" Pro se complaints are held to less stringent standards than those drafted by lawyers, even following Twombly and Iqbal. " Thomas v. Westchester, No. 12-CV-6718 (CS), 2013 WL 3357171 (S.D.N.Y. July 3, 2013). The court should read pro se complaints "to raise the strongest arguments that they suggest, '" Kevilly v. New York, 410 F.Appx. 371, 374 (2d Cir. 2010) (summary order) (quoting Brownell v. Krom, 446 F.3d 305, 310 (2d Cir. 2006)); see also Harris v. Mills, 572 F.3d 66, 72 (2d Cir. 2009) ("even after Twombly, though, we remain obligated to construe a pro se complaint liberally."). "However, even pro se plaintiffs asserting civil rights claims cannot withstand a motion to dismiss unless their pleadings contain factual allegations sufficient to raise a right to relief above the speculative level." Jackson v. N.Y.S. Dep't of Labor, 709 F.Supp.2d 218, 224 (S.D.N.Y. 2010) (quoting Twombly, 550 U.S. at 555) (internal quotation marks omitted). Dismissal is justified, therefore, where "the complaint lacks an allegation regarding an element necessary to obtain relief, " and therefore, the "duty to liberally construe a plaintiff's complaint [is not] the equivalent of a duty to re-write it." Geldzahler v. New York Medical College, 663 F.Supp.2d 379, 387 (S.D.N.Y. 2009) (internal citations and alterations omitted).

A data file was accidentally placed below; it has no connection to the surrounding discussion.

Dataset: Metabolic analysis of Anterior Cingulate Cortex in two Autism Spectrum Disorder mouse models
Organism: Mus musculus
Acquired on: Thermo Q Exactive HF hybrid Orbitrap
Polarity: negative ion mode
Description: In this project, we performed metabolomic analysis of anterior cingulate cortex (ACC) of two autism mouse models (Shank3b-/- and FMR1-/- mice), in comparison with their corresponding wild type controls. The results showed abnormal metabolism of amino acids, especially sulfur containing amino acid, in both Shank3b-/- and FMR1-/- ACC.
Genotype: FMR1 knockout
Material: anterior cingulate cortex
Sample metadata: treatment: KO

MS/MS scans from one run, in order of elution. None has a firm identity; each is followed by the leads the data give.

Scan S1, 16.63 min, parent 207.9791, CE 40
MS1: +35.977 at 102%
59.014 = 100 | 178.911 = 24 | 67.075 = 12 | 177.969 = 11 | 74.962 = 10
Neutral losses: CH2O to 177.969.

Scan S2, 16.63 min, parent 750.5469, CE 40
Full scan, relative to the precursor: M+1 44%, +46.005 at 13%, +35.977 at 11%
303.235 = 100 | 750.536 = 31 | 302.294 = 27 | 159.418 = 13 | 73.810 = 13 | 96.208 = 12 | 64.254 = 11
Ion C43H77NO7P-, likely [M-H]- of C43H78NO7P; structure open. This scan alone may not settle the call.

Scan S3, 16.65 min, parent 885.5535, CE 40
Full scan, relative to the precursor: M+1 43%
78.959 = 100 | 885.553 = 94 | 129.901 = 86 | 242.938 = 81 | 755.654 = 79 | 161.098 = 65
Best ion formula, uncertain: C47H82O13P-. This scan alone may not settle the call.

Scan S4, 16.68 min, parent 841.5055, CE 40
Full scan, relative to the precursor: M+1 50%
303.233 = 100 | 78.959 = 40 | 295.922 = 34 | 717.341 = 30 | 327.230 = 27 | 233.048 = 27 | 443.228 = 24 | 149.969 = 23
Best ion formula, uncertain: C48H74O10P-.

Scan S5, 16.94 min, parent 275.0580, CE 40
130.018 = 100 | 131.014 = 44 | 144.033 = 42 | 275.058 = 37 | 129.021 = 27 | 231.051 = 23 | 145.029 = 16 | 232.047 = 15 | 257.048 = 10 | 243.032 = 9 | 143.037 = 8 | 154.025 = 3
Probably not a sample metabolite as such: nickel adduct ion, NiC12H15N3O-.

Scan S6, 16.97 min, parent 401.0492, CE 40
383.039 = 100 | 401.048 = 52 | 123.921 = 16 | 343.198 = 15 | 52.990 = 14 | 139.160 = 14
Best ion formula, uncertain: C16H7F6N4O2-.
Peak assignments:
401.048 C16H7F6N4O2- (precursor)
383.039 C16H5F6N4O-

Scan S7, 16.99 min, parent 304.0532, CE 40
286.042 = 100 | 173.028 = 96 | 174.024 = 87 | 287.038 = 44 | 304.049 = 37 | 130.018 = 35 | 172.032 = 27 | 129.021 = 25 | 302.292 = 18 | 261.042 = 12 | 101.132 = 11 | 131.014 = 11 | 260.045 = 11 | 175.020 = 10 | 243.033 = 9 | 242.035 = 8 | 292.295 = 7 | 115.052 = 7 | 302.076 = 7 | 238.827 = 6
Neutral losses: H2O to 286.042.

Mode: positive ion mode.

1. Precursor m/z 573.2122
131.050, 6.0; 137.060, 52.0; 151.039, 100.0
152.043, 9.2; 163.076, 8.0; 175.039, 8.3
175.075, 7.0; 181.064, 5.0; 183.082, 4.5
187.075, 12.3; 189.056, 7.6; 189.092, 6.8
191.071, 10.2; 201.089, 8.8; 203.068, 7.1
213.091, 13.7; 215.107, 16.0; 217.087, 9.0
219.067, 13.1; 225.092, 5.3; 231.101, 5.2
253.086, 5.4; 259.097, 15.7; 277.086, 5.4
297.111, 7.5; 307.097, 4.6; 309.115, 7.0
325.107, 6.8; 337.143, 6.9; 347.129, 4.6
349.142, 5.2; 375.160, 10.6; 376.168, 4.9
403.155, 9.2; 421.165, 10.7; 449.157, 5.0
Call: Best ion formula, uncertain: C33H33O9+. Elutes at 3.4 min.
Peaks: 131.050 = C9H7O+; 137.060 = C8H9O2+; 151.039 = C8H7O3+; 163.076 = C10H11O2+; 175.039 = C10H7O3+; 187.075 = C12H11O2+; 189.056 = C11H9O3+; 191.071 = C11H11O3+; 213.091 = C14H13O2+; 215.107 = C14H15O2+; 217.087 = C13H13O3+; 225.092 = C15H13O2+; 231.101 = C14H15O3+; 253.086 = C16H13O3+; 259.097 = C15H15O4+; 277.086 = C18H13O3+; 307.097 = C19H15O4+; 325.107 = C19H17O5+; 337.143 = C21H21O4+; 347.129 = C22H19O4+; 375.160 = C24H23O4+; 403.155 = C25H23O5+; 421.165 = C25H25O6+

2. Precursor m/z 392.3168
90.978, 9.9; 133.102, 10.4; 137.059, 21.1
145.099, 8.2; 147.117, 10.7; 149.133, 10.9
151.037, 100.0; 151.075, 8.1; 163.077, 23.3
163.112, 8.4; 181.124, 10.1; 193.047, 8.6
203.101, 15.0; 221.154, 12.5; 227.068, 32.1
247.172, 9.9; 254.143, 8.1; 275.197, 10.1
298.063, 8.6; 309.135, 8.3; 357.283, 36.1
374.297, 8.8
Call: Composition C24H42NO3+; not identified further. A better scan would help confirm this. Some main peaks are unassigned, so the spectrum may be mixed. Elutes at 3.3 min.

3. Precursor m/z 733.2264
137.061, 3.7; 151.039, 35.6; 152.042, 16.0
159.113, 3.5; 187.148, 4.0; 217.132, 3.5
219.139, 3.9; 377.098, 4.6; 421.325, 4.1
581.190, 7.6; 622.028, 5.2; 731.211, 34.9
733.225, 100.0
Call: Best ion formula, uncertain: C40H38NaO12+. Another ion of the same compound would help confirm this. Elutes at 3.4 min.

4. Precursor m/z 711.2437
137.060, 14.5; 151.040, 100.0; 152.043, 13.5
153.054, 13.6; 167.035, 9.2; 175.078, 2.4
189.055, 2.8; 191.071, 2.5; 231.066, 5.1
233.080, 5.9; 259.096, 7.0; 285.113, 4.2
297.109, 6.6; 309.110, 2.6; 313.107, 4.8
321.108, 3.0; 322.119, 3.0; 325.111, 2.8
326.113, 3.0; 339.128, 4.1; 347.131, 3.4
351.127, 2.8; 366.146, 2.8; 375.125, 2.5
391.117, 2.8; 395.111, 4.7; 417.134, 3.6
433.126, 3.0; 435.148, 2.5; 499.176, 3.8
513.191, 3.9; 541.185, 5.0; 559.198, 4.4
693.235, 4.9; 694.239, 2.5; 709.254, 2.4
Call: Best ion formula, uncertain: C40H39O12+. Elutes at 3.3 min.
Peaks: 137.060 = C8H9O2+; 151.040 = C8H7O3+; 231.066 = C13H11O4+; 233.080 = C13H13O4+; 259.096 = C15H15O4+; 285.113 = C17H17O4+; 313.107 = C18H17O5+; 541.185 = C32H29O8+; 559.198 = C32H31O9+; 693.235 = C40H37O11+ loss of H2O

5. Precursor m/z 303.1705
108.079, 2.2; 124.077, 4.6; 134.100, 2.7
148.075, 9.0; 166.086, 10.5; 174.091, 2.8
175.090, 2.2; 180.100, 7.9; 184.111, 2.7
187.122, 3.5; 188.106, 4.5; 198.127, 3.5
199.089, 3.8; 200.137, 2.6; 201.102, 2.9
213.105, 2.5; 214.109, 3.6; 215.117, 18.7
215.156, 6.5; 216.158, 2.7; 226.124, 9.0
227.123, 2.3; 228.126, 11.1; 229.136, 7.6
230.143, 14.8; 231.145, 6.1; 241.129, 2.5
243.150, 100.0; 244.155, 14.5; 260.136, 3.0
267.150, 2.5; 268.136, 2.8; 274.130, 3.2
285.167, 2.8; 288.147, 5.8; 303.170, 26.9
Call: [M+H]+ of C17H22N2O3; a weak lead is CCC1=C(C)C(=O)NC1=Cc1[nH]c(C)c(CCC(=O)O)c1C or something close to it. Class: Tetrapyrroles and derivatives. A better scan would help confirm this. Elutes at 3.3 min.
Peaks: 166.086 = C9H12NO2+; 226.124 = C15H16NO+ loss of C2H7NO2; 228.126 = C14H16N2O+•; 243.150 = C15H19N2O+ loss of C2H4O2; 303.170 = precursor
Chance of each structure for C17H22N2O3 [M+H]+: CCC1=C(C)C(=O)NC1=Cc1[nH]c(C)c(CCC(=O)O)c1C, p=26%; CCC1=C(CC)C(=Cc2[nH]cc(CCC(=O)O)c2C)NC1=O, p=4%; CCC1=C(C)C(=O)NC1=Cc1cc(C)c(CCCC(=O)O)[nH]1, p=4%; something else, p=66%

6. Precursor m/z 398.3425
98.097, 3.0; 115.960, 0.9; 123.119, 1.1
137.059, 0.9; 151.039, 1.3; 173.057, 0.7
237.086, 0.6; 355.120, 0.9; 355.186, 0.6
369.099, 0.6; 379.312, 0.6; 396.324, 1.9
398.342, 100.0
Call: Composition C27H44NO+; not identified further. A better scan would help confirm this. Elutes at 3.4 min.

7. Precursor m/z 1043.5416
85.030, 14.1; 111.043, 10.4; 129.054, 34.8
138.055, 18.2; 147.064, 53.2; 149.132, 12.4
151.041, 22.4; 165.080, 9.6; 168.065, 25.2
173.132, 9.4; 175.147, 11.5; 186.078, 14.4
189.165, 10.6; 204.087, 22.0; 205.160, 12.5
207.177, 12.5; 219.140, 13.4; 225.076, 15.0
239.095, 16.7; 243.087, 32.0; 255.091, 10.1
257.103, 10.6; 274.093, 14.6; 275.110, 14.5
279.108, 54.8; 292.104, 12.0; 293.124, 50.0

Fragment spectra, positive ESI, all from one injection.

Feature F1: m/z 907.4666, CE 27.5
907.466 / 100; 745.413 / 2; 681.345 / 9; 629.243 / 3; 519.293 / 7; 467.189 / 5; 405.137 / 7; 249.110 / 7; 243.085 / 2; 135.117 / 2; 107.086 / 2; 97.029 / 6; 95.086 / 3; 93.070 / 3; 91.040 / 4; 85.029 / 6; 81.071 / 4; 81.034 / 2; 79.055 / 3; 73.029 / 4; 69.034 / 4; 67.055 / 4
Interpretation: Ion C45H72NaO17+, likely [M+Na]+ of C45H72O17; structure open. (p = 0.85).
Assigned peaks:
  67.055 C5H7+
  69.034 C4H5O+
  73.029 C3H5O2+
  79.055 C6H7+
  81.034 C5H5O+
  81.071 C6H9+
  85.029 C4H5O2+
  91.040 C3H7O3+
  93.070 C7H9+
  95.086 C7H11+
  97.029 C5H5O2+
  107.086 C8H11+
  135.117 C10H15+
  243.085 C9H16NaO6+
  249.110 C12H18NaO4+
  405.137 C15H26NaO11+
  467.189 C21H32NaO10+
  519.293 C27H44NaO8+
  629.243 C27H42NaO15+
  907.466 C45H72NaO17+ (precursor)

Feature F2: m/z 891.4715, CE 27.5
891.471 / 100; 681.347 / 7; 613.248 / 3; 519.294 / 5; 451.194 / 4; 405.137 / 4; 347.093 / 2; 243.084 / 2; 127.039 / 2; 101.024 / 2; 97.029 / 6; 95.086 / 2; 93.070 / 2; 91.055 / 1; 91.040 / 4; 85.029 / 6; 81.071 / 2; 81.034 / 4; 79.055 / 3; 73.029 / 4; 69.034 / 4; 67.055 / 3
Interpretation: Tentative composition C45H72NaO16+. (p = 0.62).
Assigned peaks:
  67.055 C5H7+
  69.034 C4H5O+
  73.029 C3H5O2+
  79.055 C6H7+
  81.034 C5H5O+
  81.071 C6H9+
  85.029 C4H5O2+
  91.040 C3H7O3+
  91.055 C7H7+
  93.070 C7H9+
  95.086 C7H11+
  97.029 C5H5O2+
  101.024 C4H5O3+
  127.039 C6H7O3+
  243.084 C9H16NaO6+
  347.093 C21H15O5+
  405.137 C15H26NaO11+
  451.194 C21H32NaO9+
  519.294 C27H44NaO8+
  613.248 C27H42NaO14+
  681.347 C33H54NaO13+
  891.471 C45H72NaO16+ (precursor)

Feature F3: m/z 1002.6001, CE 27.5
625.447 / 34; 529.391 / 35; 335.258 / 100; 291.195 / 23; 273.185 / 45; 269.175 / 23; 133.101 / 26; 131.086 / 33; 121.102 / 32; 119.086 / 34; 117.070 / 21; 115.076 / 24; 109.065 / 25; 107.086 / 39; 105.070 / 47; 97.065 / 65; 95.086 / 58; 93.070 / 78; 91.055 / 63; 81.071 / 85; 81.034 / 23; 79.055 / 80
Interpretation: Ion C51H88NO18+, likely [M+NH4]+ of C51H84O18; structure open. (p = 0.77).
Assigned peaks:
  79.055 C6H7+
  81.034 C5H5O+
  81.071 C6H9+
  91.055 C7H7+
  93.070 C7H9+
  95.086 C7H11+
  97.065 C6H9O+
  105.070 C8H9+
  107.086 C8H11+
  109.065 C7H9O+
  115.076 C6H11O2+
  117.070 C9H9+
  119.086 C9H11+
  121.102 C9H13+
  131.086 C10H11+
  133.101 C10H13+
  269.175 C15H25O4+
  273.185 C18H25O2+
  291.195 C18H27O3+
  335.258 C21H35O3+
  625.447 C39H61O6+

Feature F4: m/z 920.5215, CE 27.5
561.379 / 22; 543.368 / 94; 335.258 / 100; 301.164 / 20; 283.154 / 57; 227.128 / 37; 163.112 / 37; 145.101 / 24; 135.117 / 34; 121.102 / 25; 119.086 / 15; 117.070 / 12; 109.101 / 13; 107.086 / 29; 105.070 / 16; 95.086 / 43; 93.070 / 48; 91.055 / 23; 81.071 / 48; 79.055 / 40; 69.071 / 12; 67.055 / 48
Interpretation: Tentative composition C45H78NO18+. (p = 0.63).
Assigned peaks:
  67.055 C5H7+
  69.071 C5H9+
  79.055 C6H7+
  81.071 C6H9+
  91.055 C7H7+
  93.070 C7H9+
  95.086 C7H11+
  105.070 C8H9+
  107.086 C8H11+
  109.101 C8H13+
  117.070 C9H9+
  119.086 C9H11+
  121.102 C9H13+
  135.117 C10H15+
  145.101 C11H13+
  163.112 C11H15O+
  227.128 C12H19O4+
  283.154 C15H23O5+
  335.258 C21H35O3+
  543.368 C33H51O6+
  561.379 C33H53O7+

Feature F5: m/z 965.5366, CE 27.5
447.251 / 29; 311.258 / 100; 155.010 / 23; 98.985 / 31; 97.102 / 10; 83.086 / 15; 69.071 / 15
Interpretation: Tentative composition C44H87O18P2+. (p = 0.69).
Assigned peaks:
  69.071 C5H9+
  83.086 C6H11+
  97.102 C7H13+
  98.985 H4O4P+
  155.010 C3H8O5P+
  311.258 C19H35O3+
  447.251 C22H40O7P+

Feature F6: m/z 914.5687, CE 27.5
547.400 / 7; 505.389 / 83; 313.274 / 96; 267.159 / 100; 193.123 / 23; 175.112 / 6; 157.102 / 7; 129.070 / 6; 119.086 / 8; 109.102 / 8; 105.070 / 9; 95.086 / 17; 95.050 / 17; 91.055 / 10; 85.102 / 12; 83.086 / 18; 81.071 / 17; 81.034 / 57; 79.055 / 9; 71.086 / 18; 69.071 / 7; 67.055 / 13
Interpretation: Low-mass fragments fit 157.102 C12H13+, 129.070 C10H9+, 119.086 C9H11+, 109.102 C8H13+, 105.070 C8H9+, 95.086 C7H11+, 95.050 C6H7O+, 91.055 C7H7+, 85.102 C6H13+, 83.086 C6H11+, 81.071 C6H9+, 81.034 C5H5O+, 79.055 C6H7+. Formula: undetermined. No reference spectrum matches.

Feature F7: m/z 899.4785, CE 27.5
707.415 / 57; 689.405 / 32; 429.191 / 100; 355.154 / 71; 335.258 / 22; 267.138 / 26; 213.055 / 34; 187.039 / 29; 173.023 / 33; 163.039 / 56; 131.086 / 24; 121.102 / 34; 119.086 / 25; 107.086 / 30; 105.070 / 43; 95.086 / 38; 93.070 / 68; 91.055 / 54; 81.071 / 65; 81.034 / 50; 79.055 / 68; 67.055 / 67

"In deciding an unopposed motion to dismiss, a court is to assume the truth of a pleading's factual allegations and test only its legal sufficiency.... Thus, although a party is of course to be given a reasonable opportunity to respond to an opponent's motion, the sufficiency of a complaint is a matter of law that the court is capable of determining based on its own reading of the pleading and knowledge of the law.'" Haas v. Commerce Bank, 497 F.Supp.2d 563, 564 (S.D.N.Y.2007) (quoting McCall v. Pataki, 232 F.3d 322 (2d Cir. 2000)).

III. Discussion

"To recover under s 1983 petitioner must prove two separate and independent elements: first, that respondent subjected her to the deprivation of a right secured by the Constitution and laws'; and, second, that while doing so respondent acted under color of a statute, ordinance, regulation, custom, or usage of the [state]." Adickes v. S.H. Kress & Co, 298 U.S. 144, 188-89 (1970). Reading the Complaint liberally, as the Court is required to do, the only possible causes of action that are alleged are false arrest and malicious prosecution.[1] For the following reasons, Plaintiff's Complaint fails to state a claim under either cause of action.

a. False Arrest

"The existence of probable cause to arrest constitutes justification and is a complete defense to an action for false arrest, ' whether that action is brought under state law or under § 1983." Jenkins v. City of New York, 478 F.3d 76, 84 (2d Cir. 2007) (quoting Weyant v. Okst, 101 F.3d 845, 852 (2d Cir. 1996)). "When an officer learns... that a person is the subject of an outstanding arrest warrant, probable cause exists to arrest that person." United States v. Miller, 265 Fed.App'x 5, 7 (2d Cir. 2008).

By his own admission, there was an outstanding warrant for Plaintiff's arrest at the time police officers approached him. Therefore, the officers who arrested Plaintiff had probable cause to ...